Adjusted criteria for pupils in disadvantaged schools would help social mobility, says AQA. But proposals slated in media

Janet Downs's picture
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Nearly one in four universities and colleges failed to meet their own targets to recruit more disadvantaged students last year,  reported the Office for Fair Access (OFFA) this week.  The examination board, AQA, thinks it might have the answer.

AQA published a discussion paper suggesting A level results of pupils in disadvantaged schools (measured by, for example, deprivation indices or free school meals data) could be judged in context by applying “adjusted criteria”.  Adjusted criteria are already used by some higher education establishments (eg St George’s Hospital Medical School) but the AQA paper proposes a national scheme and gives examples.   All A level pupils from
whatever type of school would be banded according to similar A level grades and adjustment would be applied within these bands.  There is no suggestion that a pupil from a poorly-performing school (in terms of exam results) who gained an E would leapfrog over a pupil from an independent school who gained an A.

The AQA paper has been misrepresented in the media to an almost hysterical degree.  The Independent’s headline suggested that the idea had been adopted: “Exam board to penalise private school pupils”.  The paper even went so far as to say that private school parents could sue.  Articles in the Telegraph and Mail implied that the scheme was “discrimination” against private school pupils and there were suggestions that the proposed adjustment would “reward” bad schools and "poor" pupils.  The AQA paper does not do this – it made it clear it was discussing disadvantaged schools.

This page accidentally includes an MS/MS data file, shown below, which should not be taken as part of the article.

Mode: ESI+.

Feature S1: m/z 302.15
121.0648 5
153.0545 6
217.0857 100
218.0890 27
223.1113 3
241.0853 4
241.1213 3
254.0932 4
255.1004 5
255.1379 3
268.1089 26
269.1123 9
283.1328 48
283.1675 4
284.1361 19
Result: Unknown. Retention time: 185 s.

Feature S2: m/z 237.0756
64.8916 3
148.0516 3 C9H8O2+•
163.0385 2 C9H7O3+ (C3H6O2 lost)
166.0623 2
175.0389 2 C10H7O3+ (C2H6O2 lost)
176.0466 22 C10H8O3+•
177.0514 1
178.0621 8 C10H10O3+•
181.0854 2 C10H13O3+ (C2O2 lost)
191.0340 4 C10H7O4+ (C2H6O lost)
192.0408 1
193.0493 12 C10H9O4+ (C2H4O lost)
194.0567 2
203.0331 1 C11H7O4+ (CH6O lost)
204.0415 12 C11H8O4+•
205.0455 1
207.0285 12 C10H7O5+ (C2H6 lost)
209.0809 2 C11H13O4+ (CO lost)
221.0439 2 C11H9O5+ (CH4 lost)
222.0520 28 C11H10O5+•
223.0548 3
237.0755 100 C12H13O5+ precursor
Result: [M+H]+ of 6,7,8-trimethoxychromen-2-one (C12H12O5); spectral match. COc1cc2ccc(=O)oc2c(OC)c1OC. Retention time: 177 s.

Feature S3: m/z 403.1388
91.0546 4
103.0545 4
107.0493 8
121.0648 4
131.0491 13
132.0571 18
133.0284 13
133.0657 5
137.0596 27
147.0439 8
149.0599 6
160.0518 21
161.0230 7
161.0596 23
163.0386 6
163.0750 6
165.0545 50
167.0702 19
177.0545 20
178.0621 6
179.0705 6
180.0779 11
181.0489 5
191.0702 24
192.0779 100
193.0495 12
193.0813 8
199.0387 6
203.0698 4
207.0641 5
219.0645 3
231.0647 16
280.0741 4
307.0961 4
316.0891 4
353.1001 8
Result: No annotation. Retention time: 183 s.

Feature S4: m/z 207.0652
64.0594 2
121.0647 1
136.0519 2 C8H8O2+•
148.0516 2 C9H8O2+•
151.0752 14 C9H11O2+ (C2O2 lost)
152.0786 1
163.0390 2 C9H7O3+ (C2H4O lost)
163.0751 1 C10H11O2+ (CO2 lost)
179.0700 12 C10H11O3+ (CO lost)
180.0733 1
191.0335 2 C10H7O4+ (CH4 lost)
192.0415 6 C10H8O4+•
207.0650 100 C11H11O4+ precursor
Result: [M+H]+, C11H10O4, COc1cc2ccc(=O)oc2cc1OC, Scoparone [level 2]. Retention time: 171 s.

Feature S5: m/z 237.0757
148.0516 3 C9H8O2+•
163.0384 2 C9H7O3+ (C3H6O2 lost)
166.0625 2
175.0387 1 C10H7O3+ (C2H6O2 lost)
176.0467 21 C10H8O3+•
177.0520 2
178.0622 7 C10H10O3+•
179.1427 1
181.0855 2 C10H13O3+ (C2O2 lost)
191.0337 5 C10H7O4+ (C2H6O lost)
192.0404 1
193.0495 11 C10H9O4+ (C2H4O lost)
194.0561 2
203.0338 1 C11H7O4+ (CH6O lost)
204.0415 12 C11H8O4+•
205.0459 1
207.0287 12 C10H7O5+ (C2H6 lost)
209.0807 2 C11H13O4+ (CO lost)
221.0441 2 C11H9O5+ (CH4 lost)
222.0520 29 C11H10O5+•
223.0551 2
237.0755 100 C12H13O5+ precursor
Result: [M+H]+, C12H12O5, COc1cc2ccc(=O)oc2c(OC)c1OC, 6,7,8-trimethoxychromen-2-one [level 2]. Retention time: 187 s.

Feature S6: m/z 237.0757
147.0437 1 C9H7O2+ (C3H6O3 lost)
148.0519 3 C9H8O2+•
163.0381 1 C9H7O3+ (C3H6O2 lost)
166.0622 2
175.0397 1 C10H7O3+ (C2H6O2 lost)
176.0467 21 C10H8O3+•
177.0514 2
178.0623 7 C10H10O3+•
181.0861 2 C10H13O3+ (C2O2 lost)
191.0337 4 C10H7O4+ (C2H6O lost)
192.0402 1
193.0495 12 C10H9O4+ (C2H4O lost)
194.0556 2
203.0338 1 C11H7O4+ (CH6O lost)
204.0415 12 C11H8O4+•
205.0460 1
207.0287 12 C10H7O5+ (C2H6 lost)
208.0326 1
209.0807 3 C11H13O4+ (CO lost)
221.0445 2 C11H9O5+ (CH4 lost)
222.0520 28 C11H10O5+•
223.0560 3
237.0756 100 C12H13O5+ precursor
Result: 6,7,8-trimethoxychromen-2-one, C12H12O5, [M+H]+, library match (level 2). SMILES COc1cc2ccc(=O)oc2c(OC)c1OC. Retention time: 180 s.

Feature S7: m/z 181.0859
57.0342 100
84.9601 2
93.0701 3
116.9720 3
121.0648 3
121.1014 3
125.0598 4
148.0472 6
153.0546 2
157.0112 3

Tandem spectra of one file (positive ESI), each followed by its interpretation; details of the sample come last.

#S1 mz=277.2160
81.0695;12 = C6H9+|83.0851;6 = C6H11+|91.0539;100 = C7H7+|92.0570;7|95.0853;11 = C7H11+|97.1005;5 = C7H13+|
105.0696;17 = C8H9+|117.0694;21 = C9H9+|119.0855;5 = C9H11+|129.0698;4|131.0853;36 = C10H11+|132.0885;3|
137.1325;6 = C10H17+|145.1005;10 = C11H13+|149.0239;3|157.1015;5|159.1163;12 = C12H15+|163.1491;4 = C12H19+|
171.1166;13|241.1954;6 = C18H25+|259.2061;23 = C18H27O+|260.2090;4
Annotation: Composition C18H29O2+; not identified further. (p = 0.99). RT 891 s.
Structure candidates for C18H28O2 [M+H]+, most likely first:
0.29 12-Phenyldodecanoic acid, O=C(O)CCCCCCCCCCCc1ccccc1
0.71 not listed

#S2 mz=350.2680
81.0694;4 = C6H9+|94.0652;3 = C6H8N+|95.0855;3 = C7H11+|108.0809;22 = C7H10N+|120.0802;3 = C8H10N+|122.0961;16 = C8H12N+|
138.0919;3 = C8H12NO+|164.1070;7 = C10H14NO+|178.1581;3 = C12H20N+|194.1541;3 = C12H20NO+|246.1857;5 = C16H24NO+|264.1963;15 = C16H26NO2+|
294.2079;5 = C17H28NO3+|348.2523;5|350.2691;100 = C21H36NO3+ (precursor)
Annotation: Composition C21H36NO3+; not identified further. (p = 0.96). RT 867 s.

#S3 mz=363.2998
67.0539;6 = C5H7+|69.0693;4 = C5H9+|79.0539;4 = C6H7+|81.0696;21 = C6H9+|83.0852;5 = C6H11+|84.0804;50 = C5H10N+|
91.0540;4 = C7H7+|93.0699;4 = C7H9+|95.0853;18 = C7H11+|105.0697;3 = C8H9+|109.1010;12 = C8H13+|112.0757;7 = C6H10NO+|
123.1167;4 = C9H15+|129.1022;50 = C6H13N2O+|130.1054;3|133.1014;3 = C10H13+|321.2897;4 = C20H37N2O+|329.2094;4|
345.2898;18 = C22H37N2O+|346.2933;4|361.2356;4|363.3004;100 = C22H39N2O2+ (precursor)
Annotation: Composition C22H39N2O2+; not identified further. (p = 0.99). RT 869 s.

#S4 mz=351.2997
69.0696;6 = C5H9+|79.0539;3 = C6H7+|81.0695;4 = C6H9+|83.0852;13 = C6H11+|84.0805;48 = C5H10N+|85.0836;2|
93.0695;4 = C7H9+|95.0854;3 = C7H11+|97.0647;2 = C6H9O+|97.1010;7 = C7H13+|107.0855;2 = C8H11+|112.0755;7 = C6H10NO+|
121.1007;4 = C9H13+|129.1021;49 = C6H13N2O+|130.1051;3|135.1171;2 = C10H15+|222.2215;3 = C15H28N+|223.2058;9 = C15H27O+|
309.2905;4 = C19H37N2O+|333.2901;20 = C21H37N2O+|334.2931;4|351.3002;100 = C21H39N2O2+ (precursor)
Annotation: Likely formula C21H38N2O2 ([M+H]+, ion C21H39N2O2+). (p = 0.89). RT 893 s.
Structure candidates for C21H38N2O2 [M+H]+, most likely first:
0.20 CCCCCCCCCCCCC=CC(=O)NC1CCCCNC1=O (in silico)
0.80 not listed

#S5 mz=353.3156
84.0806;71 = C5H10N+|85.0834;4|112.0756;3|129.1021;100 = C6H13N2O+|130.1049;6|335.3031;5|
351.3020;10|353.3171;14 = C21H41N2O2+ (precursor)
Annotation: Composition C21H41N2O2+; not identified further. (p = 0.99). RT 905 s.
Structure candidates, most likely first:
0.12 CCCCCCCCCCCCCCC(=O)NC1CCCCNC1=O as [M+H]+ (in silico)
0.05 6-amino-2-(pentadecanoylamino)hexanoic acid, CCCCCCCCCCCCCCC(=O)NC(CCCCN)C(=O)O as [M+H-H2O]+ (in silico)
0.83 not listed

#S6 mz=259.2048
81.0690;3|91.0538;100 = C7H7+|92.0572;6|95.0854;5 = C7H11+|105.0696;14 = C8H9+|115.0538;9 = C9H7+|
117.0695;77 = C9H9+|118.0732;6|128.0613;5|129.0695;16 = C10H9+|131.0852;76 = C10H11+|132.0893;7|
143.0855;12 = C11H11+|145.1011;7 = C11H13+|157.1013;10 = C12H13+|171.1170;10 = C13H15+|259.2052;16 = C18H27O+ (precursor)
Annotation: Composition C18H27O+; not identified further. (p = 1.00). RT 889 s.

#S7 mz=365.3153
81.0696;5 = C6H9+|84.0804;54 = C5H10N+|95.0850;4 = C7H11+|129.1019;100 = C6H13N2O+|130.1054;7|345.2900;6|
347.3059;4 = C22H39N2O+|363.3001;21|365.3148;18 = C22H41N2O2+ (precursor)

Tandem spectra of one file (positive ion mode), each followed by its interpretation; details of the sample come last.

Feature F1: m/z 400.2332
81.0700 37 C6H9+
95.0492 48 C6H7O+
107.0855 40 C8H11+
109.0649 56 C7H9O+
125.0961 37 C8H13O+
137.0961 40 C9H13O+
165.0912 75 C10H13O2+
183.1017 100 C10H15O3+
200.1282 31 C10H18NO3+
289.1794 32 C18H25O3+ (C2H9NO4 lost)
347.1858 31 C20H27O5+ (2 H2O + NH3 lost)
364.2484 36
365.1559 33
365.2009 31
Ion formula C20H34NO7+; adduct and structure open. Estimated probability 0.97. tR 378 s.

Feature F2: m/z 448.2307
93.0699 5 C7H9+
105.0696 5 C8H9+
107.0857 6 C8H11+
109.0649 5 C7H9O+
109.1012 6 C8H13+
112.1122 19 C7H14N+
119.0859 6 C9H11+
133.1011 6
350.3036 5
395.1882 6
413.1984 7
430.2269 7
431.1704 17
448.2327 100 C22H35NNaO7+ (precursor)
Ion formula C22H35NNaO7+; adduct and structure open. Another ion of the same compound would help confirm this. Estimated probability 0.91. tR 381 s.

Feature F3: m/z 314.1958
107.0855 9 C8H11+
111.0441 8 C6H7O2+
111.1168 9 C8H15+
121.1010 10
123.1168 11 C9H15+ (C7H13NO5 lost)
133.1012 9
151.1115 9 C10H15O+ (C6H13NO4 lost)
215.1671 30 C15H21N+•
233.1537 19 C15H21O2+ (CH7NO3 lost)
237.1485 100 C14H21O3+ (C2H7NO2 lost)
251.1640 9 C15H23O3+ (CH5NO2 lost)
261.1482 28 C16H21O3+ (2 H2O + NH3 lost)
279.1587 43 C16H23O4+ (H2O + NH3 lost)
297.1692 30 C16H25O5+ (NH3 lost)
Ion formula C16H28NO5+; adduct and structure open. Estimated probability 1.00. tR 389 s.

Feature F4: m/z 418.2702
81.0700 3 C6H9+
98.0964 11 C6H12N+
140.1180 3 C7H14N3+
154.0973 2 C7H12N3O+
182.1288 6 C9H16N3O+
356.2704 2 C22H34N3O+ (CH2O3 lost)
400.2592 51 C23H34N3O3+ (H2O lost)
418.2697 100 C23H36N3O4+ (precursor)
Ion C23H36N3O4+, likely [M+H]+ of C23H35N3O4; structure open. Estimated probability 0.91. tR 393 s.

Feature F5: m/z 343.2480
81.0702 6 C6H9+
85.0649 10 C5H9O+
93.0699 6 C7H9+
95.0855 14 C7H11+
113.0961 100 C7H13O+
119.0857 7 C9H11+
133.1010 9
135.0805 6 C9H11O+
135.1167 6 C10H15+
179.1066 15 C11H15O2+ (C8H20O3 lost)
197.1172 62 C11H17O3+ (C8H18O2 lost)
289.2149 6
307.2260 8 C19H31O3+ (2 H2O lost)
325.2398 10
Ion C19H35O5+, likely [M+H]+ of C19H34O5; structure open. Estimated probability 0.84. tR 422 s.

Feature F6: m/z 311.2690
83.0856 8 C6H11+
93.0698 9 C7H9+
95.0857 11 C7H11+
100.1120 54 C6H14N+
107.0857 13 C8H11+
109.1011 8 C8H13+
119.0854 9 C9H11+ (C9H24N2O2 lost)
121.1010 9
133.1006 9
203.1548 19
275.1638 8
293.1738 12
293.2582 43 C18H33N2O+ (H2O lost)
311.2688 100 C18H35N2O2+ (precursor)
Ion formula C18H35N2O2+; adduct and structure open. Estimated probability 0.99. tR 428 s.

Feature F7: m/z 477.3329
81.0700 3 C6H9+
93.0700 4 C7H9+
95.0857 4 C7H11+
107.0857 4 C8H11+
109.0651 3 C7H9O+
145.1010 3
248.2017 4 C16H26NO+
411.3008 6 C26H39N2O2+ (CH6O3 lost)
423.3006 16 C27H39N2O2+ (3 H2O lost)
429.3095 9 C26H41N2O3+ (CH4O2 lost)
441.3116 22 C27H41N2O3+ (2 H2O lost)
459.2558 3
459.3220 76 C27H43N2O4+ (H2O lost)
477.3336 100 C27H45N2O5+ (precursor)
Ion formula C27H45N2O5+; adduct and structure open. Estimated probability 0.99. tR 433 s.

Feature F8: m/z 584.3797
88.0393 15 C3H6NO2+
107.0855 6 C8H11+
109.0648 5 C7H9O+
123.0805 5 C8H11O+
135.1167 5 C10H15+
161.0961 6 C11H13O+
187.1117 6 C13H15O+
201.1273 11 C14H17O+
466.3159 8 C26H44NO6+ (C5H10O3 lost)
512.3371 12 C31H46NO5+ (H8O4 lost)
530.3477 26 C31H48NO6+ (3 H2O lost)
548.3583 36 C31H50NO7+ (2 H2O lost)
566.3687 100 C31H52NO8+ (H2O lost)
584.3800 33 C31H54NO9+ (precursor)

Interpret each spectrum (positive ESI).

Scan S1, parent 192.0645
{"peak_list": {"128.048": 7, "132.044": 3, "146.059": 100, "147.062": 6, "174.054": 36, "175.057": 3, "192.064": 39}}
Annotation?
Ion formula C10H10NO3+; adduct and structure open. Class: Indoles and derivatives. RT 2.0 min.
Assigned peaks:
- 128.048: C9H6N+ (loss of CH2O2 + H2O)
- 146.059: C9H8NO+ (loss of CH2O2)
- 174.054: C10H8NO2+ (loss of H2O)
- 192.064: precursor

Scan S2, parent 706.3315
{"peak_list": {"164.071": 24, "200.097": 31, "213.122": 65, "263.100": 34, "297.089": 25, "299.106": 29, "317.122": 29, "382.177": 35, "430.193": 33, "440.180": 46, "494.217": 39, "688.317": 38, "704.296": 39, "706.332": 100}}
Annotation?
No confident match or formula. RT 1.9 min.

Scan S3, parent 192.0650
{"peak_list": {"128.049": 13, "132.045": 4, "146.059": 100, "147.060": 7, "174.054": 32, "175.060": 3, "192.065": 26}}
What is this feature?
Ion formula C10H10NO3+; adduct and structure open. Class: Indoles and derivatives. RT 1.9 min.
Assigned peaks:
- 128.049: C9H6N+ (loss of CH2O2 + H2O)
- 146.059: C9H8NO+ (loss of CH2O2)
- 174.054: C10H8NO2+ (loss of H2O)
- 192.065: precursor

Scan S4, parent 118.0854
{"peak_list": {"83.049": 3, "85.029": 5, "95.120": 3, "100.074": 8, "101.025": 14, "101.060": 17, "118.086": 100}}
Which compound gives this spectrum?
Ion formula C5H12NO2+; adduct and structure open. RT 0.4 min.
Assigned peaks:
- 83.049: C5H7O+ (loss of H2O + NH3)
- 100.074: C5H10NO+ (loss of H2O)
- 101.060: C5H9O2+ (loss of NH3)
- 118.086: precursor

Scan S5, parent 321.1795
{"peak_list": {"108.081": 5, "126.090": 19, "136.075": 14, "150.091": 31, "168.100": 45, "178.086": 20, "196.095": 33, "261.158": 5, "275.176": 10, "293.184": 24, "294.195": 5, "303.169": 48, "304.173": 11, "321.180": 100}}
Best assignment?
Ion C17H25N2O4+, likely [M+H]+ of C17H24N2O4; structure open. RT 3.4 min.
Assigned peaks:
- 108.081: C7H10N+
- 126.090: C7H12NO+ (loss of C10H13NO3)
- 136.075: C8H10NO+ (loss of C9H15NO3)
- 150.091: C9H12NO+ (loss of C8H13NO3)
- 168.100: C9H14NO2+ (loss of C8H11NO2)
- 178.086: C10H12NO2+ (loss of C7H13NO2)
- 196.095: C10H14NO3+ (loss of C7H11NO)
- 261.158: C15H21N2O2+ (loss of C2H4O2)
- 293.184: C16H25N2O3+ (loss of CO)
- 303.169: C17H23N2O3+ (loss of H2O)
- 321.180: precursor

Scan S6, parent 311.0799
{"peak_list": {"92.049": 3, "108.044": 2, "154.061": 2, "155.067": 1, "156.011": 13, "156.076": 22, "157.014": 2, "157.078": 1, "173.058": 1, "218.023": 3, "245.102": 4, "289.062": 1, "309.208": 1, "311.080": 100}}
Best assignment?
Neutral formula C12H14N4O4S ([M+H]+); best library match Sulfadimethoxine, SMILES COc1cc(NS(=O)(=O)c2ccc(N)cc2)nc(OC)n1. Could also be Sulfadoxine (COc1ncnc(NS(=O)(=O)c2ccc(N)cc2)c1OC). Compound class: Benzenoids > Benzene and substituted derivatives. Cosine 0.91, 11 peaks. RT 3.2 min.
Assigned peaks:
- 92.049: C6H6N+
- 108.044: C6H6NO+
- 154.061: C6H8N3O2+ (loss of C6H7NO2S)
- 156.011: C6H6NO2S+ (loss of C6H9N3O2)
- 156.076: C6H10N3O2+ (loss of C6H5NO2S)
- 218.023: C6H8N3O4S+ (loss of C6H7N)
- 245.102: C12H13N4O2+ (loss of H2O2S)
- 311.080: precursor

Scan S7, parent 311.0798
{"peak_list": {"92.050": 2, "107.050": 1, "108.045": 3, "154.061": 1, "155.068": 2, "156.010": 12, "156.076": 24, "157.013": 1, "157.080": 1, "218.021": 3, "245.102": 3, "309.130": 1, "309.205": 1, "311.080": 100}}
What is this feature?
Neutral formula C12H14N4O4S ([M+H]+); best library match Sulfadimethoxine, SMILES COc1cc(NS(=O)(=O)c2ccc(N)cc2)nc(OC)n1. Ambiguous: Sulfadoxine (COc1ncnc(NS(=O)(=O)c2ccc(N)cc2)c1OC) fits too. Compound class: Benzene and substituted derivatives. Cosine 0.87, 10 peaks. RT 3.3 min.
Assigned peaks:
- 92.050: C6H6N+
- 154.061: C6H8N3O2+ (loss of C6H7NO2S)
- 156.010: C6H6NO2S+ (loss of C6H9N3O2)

OECD research has found that all pupils, whether advantaged and disadvantaged, do less well in schools with a majority of disadvantaged pupils.  This was confirmed by recent research from the Education Endowment Fund.  Yet the government, sections of the media and some advantaged schools refuse to recognise this.

AQA has made it clear that its paper is for discussion, but sensible debate about the proposal has been drowned by shouts of “discrimination” and “social engineering”.  The AQA scheme is interesting and deserves a measured response.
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JimC's picture
Sat, 01/10/2011 - 15:57

"AQA has made it clear that its paper is for discussion, but sensible debate about the proposal has been drowned by shouts of “discrimination” and “social engineering”. "

Well it is discrimination and social engineering isn't it.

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